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National High Blood Pressure Education Month
Anyone with a pulse has a blood pressure level, or the pressure blood exerts on the wall of the veins, which is a strong indicator of a person's health. Approximately 76 million Americans have high blood pressure, also known as hypertension. Hypertension is a serious health concern, because it increases the risk for heart disease and stroke, the first and third leading causes of death. Although genetics can impact a person's health, including their blood pressure, everyday actions and positive lifelong habits can keep blood pressure levels in a normal range. A healthy diet full of fruits and vegetables and days sprinkled with physical activity can help lead a person in the right direction, away from hypertension.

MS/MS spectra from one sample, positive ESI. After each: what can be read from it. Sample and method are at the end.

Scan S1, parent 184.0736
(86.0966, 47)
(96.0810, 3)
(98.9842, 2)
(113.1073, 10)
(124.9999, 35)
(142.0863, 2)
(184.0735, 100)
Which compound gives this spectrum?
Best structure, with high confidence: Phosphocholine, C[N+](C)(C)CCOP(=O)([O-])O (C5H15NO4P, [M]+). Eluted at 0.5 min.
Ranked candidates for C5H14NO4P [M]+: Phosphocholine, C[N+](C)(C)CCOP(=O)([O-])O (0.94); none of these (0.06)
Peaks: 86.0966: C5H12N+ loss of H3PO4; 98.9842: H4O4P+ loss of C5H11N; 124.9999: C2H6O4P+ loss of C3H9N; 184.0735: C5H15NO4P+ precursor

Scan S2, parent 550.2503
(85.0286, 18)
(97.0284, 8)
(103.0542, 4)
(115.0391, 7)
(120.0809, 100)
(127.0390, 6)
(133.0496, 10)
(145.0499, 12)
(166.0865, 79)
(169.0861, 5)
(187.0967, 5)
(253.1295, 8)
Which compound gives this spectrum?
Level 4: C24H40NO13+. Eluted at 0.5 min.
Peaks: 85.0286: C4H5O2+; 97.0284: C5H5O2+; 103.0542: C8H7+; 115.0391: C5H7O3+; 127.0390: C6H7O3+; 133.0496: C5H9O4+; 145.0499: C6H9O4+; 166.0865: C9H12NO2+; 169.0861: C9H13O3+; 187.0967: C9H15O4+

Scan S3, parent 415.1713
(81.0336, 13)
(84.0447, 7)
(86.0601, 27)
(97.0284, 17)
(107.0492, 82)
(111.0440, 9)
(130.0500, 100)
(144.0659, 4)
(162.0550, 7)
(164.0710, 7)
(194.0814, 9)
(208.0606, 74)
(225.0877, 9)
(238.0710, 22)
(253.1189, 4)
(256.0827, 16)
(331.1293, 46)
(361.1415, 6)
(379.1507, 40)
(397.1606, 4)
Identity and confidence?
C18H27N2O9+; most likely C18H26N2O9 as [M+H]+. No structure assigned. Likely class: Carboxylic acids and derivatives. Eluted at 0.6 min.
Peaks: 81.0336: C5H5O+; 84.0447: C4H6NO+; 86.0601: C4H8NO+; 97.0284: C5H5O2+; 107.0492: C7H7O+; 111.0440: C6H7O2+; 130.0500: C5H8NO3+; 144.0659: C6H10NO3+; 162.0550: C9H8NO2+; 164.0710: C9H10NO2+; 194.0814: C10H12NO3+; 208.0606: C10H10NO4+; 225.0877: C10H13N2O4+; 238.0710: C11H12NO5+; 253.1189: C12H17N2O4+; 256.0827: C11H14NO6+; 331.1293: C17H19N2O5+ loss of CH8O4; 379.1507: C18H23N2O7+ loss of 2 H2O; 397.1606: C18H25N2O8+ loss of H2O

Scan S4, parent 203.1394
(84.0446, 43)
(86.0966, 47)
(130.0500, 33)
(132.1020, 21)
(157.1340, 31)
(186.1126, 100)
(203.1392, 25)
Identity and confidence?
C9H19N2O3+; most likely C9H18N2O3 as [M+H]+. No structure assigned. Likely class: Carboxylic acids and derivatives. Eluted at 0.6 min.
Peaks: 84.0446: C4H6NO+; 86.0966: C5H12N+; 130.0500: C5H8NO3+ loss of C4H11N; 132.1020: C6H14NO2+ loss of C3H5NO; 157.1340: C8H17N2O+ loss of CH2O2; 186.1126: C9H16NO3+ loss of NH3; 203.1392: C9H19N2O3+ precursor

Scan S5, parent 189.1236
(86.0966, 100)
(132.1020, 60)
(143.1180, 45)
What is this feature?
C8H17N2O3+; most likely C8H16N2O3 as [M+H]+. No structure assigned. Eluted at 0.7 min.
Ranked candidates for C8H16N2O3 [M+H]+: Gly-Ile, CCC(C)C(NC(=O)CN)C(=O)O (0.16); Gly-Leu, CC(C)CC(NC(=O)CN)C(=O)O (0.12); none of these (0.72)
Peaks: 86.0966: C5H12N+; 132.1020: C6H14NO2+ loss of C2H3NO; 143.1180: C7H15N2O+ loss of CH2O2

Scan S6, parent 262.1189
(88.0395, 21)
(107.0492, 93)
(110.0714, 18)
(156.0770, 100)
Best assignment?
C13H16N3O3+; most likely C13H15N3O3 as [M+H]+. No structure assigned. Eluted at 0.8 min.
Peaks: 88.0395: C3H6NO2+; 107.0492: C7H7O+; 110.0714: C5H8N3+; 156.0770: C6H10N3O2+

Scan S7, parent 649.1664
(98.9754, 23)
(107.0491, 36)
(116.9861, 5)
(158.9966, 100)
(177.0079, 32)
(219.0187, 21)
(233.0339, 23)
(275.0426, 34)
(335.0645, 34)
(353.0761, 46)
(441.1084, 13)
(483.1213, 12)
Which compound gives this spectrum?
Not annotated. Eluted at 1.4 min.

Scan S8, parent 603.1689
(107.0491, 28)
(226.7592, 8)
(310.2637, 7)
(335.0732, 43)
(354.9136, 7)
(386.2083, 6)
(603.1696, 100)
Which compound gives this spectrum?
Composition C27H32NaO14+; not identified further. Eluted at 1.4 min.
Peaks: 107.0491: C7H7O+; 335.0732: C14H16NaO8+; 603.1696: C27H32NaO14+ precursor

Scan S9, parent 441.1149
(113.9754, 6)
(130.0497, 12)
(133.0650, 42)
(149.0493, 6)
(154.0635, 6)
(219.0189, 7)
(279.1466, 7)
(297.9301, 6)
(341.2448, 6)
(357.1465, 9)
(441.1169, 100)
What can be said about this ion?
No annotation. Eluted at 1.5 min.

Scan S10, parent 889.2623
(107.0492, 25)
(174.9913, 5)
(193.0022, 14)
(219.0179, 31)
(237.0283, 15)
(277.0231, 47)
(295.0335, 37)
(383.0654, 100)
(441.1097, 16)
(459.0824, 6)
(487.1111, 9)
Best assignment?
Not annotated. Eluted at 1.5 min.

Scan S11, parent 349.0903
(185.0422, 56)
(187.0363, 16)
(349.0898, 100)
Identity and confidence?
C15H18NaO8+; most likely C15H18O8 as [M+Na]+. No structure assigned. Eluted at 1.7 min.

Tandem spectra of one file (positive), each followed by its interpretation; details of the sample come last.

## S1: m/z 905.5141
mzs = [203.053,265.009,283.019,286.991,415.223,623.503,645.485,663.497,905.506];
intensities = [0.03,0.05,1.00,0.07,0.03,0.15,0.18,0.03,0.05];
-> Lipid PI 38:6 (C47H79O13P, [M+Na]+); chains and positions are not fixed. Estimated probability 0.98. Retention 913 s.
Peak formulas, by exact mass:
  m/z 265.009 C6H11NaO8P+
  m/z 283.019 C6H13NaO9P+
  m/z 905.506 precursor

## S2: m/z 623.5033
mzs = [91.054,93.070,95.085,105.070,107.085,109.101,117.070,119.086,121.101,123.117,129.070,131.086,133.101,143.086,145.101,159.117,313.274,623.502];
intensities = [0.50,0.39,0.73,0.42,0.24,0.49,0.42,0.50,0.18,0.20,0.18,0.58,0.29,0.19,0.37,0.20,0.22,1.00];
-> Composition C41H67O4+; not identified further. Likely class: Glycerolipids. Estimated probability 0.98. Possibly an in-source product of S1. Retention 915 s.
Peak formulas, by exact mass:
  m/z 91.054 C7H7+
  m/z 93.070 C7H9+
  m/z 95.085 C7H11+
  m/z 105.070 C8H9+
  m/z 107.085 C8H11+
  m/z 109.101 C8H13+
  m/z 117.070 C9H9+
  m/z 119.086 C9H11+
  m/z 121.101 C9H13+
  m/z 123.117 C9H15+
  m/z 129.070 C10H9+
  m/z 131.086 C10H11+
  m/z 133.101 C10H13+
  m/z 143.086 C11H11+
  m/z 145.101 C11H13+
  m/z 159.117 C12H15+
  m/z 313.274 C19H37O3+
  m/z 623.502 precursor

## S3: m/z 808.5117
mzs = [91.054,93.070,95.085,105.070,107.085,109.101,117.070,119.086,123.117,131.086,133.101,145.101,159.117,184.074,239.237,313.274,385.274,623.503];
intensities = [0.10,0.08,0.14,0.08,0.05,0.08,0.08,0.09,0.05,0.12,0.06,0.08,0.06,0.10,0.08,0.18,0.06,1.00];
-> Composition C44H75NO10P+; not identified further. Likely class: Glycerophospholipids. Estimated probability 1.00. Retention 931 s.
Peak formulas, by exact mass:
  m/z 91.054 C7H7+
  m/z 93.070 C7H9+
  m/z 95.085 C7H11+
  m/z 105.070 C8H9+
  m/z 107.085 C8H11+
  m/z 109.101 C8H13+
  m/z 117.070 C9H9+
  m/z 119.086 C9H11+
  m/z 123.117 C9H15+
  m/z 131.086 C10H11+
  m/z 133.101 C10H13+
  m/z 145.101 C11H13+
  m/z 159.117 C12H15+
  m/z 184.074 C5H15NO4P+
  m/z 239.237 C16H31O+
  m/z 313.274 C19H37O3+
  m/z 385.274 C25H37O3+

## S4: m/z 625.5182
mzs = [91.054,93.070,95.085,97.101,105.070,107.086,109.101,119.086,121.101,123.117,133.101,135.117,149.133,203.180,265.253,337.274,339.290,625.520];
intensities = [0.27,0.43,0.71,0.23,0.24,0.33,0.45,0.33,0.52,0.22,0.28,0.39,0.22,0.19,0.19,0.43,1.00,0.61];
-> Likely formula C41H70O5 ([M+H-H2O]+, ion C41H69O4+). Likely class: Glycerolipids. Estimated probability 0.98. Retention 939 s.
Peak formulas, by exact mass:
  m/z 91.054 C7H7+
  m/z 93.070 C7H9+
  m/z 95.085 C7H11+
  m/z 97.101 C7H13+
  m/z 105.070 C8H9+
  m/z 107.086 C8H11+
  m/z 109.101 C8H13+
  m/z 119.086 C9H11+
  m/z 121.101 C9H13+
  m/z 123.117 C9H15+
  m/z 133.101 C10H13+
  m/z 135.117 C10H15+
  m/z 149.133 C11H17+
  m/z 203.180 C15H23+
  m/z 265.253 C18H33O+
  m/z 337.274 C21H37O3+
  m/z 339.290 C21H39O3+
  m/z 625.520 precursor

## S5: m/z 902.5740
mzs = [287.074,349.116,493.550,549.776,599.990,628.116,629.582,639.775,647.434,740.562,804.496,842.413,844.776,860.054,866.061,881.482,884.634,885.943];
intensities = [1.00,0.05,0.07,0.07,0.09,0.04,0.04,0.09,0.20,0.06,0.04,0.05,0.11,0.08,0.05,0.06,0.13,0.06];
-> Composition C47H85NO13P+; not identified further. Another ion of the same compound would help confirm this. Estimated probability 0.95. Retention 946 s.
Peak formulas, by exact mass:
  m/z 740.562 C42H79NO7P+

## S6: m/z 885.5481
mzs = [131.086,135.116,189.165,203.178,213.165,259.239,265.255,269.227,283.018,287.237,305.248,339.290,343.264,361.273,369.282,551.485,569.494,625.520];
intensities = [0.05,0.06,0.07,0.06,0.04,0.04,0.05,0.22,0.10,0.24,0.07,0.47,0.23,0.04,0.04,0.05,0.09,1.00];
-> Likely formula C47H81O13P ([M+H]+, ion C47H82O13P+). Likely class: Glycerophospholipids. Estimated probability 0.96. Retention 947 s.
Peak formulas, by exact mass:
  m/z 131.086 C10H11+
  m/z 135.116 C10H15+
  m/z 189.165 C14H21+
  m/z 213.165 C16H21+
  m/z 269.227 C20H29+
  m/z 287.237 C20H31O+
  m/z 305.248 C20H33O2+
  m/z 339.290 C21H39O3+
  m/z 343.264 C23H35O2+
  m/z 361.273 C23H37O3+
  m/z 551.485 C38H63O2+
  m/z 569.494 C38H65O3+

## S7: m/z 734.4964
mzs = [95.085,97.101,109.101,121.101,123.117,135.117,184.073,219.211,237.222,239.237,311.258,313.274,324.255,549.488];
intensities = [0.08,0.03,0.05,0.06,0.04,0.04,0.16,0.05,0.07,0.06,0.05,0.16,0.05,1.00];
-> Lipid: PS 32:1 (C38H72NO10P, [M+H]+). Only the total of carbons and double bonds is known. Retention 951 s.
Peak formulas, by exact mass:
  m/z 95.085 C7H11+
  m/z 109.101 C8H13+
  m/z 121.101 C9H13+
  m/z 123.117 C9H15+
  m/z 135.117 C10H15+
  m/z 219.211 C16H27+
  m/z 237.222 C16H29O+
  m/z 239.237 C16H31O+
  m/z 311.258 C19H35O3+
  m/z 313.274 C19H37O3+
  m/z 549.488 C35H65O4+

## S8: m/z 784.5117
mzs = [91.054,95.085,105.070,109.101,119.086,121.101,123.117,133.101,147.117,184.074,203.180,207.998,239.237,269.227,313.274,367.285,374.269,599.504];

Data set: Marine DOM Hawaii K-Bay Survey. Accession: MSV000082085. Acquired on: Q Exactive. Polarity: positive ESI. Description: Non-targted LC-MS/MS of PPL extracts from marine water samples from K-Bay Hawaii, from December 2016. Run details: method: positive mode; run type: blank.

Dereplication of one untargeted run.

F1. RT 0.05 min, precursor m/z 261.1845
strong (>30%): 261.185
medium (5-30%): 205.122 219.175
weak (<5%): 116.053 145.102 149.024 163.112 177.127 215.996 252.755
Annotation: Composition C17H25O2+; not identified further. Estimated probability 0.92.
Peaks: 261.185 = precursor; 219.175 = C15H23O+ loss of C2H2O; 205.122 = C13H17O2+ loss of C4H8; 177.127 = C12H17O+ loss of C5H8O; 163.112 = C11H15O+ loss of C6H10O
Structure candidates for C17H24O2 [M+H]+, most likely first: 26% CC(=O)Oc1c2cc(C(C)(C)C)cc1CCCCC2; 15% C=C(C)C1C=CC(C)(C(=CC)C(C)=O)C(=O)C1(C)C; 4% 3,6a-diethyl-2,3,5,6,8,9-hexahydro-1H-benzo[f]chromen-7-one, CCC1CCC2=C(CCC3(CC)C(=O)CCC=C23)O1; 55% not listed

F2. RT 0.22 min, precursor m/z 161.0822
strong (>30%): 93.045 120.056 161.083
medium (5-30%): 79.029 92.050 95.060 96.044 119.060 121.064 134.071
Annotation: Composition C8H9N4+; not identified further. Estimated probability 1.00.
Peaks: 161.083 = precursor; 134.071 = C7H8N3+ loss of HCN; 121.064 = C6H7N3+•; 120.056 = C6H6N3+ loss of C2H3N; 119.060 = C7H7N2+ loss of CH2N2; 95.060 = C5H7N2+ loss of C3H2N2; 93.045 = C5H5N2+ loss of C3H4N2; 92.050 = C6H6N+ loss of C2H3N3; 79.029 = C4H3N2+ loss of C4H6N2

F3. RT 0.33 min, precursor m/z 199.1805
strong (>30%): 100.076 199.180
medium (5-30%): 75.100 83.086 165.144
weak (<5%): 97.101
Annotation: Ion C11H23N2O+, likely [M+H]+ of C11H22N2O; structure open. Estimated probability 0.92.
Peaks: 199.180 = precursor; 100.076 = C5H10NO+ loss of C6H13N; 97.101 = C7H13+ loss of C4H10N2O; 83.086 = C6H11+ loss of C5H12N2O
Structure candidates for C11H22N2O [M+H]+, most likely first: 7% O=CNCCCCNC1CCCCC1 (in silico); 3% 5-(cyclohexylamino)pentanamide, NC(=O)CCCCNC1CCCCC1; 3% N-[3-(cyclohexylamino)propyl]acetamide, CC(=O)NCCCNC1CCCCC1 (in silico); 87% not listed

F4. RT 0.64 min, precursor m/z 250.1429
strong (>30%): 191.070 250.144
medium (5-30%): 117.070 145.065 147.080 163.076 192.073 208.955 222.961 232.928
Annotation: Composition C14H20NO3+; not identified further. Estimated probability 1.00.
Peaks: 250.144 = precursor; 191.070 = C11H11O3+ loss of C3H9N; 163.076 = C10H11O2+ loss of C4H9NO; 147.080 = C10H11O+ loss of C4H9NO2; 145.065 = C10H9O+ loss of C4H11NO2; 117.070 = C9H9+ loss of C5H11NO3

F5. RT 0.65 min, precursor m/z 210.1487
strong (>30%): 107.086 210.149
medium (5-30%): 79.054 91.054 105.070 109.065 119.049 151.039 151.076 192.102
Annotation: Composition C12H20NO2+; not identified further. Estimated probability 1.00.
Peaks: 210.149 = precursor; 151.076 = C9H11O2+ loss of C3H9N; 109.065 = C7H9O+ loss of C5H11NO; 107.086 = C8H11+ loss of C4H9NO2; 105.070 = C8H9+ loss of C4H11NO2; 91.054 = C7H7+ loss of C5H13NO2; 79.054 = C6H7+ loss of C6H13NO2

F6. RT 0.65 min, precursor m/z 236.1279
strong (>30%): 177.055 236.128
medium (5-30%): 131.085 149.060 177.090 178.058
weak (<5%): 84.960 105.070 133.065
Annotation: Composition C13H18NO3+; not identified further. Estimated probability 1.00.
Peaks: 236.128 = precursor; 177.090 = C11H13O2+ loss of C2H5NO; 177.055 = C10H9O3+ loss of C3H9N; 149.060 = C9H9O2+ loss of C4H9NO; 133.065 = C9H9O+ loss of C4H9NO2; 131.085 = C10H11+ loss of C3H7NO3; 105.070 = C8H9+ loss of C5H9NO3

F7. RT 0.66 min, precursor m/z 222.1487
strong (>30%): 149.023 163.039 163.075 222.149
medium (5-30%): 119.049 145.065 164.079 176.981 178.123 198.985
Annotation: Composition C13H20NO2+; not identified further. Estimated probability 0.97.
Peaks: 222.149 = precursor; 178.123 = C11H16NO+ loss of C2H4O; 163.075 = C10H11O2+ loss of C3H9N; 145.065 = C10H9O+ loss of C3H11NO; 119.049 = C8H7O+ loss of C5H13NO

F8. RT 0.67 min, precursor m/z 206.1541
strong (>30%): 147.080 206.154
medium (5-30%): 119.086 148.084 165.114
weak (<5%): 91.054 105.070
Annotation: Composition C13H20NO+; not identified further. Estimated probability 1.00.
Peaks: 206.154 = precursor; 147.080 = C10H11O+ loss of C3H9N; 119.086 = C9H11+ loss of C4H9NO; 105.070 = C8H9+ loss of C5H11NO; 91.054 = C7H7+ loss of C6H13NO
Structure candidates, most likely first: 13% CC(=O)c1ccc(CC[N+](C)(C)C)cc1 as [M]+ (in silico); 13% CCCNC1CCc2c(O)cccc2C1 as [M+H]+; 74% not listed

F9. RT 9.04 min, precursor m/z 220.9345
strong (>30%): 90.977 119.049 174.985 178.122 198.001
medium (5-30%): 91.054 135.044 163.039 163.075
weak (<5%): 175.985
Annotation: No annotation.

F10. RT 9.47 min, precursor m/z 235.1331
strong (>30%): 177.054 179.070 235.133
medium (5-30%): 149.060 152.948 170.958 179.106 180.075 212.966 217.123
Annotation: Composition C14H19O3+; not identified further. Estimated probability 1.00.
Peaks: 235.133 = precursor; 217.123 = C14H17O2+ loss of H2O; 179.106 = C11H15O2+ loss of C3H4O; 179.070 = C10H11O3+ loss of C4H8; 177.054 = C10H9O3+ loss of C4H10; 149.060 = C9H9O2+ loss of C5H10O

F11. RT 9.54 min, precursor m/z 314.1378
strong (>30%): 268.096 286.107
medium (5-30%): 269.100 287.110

The National High Blood Pressure Education Program was established in 1972, as a cooperative effort among professional and voluntary health agencies, state health departments, and many community groups. The NHBPEP is coordinated by the National Heart, Lung, and Blood Institute of the National Institutes of Health. The goal of NHBPEP is to reduce death and disability related to high blood pressure through programs of professional, patient and public education.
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